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Côte d’Ivoire4 March 2004

Political leaders urged to keep their promises about press freedom

Reporters Without Borders today called on all Côte d’Ivoire’s national and local politicians to keep the promises they made about press freedom as part of the January 2003 Marcoussis Agreement aimed at ending the country’s civil war.

It said journalists still faced a climate of constant lawlessness and that despite advances in the national reconciliation process, arrests, threats and physical attacks on them had not diminished.

"Harassment comes from all sides," it said. "Local bosses in some areas of the north ban journalists from going there and threaten and arrest them and seize their equipment. In government-controlled areas, police and other officials are doing the harassment."

"All political and military leaders must stick to the promises they made so journalists can work properly and well. This includes curbing the excesses of soldiers and police," it said.

Newspaper distribution has been disrupted in Bouaké and other rebel-controlled towns in the north after attacks on vendors. The state-run TV station RTI is still only broadcast in the southern part of the country despite promises by communications minister Guillaume Soro, leader of the rebel New Forces and a member of the national unity government.

Eleven journalists have been threatened, arrested or physically attacked so far this year. They include Jonas Ouattara Nagolourgo, a photographer with the daily Notre Voie, who was threatened on 3 January by armed members of the New Forces in the north. His photos were seized and destroyed. Danielle Tagro Sylvie and Thierry Gouégnon, of the privately-owned daily Le Courrier d’Abidjan, were detained by the technical education minister during a student demonstration at the ministry on 16 January and Ms Tagro manhandled.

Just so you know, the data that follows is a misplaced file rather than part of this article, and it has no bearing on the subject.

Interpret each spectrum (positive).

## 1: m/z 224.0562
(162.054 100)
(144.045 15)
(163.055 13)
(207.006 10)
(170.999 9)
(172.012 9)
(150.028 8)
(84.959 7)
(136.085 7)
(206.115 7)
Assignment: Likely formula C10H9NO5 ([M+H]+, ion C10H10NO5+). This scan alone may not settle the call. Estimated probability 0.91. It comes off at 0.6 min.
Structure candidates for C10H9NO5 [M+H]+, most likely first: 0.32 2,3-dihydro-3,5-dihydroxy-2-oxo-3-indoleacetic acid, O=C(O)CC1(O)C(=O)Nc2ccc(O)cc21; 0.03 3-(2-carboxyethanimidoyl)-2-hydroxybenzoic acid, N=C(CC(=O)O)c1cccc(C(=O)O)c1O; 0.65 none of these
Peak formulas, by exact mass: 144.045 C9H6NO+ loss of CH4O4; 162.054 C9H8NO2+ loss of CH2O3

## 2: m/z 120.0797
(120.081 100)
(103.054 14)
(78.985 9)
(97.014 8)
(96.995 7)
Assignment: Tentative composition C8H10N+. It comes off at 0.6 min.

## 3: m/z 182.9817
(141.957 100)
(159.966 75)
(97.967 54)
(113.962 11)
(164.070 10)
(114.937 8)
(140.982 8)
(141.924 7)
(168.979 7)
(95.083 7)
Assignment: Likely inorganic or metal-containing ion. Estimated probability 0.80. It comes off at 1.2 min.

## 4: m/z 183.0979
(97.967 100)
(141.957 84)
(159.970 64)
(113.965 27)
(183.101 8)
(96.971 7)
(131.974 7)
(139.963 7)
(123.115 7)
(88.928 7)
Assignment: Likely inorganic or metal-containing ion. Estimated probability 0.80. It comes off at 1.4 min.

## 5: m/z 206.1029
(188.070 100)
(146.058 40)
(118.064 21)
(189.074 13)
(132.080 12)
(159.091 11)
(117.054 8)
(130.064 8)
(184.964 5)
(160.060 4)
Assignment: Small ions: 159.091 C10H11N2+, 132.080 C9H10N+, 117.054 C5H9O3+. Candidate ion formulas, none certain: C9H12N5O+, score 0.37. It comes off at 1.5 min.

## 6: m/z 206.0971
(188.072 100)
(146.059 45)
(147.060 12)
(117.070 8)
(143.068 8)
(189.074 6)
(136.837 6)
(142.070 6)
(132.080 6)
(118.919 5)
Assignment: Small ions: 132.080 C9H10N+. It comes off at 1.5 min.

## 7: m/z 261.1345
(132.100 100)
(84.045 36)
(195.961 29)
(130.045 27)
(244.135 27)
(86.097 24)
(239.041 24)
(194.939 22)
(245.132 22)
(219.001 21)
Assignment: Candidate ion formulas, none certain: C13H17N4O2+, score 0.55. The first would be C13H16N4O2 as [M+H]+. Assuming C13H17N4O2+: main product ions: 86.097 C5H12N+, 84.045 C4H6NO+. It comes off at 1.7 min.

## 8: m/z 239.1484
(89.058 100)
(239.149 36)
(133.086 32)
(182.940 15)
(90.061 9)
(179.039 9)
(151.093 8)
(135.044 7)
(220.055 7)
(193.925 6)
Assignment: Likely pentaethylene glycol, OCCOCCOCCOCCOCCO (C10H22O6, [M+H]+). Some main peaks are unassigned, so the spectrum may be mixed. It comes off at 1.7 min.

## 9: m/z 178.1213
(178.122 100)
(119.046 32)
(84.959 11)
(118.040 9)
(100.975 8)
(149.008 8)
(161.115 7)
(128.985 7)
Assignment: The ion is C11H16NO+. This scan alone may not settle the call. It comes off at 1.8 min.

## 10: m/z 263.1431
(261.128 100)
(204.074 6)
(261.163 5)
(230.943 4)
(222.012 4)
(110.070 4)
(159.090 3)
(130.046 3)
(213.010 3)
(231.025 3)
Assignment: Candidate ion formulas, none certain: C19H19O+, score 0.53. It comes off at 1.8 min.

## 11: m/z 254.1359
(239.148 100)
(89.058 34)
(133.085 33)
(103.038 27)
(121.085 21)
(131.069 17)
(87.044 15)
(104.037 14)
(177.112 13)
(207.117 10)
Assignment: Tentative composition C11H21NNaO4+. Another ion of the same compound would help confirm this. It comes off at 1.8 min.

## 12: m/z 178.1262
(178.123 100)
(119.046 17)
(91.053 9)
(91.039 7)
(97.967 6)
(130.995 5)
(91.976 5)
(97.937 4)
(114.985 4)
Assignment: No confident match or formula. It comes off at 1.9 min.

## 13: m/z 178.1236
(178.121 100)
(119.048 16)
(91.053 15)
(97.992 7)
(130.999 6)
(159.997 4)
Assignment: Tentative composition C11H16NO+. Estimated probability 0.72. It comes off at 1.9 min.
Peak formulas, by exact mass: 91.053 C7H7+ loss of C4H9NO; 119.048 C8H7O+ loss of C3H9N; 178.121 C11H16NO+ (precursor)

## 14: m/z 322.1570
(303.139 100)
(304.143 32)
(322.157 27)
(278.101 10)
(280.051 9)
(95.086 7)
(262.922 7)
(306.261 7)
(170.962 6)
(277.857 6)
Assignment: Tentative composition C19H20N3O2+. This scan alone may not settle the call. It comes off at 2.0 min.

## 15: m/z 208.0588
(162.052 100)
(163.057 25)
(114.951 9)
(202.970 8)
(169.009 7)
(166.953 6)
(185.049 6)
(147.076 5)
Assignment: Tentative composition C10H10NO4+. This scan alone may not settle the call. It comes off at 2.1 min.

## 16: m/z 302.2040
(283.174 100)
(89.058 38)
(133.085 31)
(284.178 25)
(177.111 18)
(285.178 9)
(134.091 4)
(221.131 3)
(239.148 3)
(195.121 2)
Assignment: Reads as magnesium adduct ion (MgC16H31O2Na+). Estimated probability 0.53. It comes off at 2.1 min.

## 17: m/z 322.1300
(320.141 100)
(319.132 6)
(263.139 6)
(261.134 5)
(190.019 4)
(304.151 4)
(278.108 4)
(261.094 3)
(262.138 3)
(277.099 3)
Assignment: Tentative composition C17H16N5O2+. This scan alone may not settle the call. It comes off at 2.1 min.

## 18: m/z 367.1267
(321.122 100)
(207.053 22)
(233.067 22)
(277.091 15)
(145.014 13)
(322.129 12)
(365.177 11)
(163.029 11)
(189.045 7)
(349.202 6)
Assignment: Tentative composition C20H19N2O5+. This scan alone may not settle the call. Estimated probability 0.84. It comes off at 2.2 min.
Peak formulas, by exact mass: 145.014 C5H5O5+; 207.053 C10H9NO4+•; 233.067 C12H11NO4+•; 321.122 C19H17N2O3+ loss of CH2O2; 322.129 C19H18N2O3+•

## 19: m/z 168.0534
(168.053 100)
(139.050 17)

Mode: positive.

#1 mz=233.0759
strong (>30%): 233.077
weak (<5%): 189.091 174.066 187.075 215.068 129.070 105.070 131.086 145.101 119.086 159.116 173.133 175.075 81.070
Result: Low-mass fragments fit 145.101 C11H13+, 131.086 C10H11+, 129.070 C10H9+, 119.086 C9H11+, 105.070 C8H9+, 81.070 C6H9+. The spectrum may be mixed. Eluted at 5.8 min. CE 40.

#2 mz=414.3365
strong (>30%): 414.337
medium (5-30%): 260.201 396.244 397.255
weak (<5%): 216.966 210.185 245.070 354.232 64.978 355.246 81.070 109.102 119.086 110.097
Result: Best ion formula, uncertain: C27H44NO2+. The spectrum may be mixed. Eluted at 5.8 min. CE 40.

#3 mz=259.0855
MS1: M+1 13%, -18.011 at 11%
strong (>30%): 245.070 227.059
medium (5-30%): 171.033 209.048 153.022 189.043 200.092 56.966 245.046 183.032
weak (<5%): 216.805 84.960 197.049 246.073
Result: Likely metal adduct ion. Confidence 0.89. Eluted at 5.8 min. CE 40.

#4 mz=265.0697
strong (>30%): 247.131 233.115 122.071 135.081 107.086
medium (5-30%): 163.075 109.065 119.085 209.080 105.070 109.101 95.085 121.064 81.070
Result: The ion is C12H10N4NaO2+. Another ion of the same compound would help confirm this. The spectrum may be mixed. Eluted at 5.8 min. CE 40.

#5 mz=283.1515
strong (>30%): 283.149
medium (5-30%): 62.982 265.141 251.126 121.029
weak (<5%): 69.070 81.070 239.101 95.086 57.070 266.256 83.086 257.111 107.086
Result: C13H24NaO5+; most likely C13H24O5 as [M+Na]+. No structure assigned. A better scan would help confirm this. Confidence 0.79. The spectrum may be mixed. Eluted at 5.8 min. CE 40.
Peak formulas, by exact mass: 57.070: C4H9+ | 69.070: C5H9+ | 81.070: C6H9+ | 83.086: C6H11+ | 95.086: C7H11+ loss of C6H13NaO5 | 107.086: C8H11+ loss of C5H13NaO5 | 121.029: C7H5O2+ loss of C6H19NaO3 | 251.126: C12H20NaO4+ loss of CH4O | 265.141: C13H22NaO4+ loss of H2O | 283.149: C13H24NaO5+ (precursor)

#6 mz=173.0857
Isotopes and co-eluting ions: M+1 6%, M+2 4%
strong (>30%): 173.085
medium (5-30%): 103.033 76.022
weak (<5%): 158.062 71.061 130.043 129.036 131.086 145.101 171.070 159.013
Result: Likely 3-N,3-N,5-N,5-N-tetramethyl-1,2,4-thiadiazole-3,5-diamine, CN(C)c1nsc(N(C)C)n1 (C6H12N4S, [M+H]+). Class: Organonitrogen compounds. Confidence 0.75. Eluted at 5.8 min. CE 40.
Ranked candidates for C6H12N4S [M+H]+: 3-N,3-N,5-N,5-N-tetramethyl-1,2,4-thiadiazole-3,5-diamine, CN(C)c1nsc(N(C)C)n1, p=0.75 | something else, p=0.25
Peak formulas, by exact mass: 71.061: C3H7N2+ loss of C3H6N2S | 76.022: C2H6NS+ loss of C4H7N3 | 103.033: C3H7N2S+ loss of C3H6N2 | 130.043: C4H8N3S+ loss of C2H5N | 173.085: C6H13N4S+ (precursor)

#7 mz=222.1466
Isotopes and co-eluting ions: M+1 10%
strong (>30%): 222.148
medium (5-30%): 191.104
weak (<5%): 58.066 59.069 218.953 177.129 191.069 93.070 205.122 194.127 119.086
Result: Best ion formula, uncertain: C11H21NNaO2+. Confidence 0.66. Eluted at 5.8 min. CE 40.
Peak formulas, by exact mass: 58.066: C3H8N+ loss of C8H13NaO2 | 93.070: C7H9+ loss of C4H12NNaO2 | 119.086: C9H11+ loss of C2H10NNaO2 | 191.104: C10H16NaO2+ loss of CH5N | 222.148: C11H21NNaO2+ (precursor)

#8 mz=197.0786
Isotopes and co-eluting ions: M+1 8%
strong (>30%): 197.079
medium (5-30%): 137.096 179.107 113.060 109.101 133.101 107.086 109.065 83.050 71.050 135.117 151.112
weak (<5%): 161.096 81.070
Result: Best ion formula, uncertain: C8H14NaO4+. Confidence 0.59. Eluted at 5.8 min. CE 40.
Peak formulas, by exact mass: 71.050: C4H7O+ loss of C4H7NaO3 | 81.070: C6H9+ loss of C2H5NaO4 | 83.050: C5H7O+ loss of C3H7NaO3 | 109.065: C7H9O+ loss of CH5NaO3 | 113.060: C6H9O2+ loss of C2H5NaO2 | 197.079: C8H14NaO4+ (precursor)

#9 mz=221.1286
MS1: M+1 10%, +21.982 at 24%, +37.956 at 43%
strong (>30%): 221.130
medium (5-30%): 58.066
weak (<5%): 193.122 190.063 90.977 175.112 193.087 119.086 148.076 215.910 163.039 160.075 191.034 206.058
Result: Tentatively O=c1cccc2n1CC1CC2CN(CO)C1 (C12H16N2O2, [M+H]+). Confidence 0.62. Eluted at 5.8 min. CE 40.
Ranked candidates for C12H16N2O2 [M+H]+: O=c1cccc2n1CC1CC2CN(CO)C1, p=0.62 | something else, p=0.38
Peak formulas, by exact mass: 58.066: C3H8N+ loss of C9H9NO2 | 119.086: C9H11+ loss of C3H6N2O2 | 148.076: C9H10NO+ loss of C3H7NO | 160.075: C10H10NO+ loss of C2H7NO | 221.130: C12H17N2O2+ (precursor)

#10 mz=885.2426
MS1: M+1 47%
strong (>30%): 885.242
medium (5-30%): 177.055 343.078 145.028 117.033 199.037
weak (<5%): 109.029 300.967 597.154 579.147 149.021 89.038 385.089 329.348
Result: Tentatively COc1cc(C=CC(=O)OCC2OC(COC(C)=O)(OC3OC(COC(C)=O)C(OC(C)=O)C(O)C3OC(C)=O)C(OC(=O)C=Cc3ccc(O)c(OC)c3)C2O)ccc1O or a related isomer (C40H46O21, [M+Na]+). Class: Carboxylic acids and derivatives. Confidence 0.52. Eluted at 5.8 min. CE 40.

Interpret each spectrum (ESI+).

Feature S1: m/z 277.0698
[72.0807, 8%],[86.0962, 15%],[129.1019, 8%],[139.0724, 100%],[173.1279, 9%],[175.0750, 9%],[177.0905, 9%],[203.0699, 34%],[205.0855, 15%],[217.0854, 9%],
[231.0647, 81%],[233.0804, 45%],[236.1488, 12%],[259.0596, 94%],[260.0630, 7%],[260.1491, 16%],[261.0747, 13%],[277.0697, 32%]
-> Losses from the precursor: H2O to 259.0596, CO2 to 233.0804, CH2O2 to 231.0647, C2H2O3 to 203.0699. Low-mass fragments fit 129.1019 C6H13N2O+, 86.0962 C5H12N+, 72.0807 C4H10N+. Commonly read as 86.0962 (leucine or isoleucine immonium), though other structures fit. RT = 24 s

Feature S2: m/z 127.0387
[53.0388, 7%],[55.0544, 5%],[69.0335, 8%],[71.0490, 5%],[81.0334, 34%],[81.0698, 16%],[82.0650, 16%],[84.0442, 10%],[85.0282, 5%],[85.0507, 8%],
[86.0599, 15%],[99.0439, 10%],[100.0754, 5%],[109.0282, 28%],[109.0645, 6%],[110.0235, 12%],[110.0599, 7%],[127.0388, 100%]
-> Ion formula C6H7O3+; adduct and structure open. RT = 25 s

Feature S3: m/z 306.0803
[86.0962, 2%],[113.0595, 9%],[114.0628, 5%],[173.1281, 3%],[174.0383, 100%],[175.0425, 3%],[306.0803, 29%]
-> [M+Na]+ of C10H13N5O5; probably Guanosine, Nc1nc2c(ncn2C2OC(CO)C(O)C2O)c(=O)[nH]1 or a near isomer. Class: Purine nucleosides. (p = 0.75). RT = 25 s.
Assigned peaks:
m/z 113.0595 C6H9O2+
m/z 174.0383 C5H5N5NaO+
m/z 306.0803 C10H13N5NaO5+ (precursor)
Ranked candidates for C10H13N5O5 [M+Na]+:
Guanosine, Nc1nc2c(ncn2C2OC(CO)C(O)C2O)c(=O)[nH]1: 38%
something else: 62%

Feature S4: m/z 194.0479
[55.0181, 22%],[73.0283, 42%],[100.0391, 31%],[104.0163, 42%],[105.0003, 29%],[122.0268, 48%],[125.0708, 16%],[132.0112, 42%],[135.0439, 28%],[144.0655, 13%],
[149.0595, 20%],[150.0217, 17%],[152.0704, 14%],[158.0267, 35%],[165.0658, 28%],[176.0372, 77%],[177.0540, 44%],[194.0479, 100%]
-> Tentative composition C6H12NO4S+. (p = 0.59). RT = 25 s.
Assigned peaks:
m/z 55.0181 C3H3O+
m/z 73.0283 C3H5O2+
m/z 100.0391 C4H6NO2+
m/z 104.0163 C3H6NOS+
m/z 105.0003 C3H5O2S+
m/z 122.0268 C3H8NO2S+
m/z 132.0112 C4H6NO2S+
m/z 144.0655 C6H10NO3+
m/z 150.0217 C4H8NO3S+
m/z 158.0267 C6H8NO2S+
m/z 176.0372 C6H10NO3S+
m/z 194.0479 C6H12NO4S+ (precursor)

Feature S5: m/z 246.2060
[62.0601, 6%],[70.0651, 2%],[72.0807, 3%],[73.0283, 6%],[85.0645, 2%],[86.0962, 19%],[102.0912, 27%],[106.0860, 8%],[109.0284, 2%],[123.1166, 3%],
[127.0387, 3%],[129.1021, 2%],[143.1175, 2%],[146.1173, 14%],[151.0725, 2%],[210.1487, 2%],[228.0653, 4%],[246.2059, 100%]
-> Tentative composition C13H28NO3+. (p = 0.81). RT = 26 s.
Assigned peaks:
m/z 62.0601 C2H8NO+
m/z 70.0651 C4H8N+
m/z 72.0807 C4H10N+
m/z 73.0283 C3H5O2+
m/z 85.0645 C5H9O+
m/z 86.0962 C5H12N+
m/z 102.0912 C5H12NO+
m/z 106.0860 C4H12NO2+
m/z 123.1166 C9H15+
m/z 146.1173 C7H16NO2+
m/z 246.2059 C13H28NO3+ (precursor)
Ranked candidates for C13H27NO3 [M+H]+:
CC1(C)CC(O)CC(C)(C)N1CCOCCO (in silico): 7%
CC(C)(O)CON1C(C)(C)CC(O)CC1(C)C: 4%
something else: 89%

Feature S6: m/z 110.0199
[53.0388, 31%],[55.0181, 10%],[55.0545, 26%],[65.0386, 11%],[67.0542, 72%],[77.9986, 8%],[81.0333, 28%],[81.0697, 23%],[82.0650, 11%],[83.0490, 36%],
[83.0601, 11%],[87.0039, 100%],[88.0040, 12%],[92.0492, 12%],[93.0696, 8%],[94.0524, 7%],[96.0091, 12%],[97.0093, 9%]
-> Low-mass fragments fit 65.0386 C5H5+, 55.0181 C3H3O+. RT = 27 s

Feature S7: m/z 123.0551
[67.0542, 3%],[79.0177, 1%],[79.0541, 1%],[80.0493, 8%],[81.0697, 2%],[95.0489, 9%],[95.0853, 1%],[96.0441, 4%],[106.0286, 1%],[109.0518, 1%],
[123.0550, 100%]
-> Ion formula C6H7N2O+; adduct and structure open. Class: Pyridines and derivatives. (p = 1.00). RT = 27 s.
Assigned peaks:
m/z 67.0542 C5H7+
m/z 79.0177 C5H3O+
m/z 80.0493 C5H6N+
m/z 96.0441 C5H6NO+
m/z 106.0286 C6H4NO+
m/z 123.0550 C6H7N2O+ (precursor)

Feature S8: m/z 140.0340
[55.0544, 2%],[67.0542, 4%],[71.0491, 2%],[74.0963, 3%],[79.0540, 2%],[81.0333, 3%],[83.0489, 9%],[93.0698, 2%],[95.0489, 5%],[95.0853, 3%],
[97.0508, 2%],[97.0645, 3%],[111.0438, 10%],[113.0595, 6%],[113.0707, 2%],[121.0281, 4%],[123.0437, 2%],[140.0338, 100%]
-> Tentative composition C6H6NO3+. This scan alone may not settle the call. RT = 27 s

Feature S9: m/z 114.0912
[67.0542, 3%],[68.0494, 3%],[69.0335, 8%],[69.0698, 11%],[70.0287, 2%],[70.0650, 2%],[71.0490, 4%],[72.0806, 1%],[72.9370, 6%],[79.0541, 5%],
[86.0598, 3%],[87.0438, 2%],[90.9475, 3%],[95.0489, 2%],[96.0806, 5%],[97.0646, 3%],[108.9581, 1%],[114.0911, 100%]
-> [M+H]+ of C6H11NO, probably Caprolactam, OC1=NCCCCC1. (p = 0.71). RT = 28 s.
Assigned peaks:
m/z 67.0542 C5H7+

Georges Gobet, an Agence France-Presse photographer, was hit by police on 20 January at the opening of the trial of French journalist Jean Hélène’s killer. Ibrahim Diarra and Charles Sanga, of the daily Le Patriote, and Franck Konaté, of the daily 24 Heures, were physically attacked by presidential guards during an official ceremony in Yamoussoukro on 31 January.

Emmanuel Konan, correspondent of the daily Fraternité Matin in the western town of Daloa, was arrested by a local warlord on 11 February and his equipment confiscated. A few days later, Youssouf Sylla and Diallo Mohamed, correspondents for Fraternité Matin in Bouaké, were forced to flee under after threats by local political bosses. Polycarpe Ilboudo, a photographer with the independent daily Le Jour Plus, was arrested on 21 February without explanation and questioned by police in Abidjan after an ID check.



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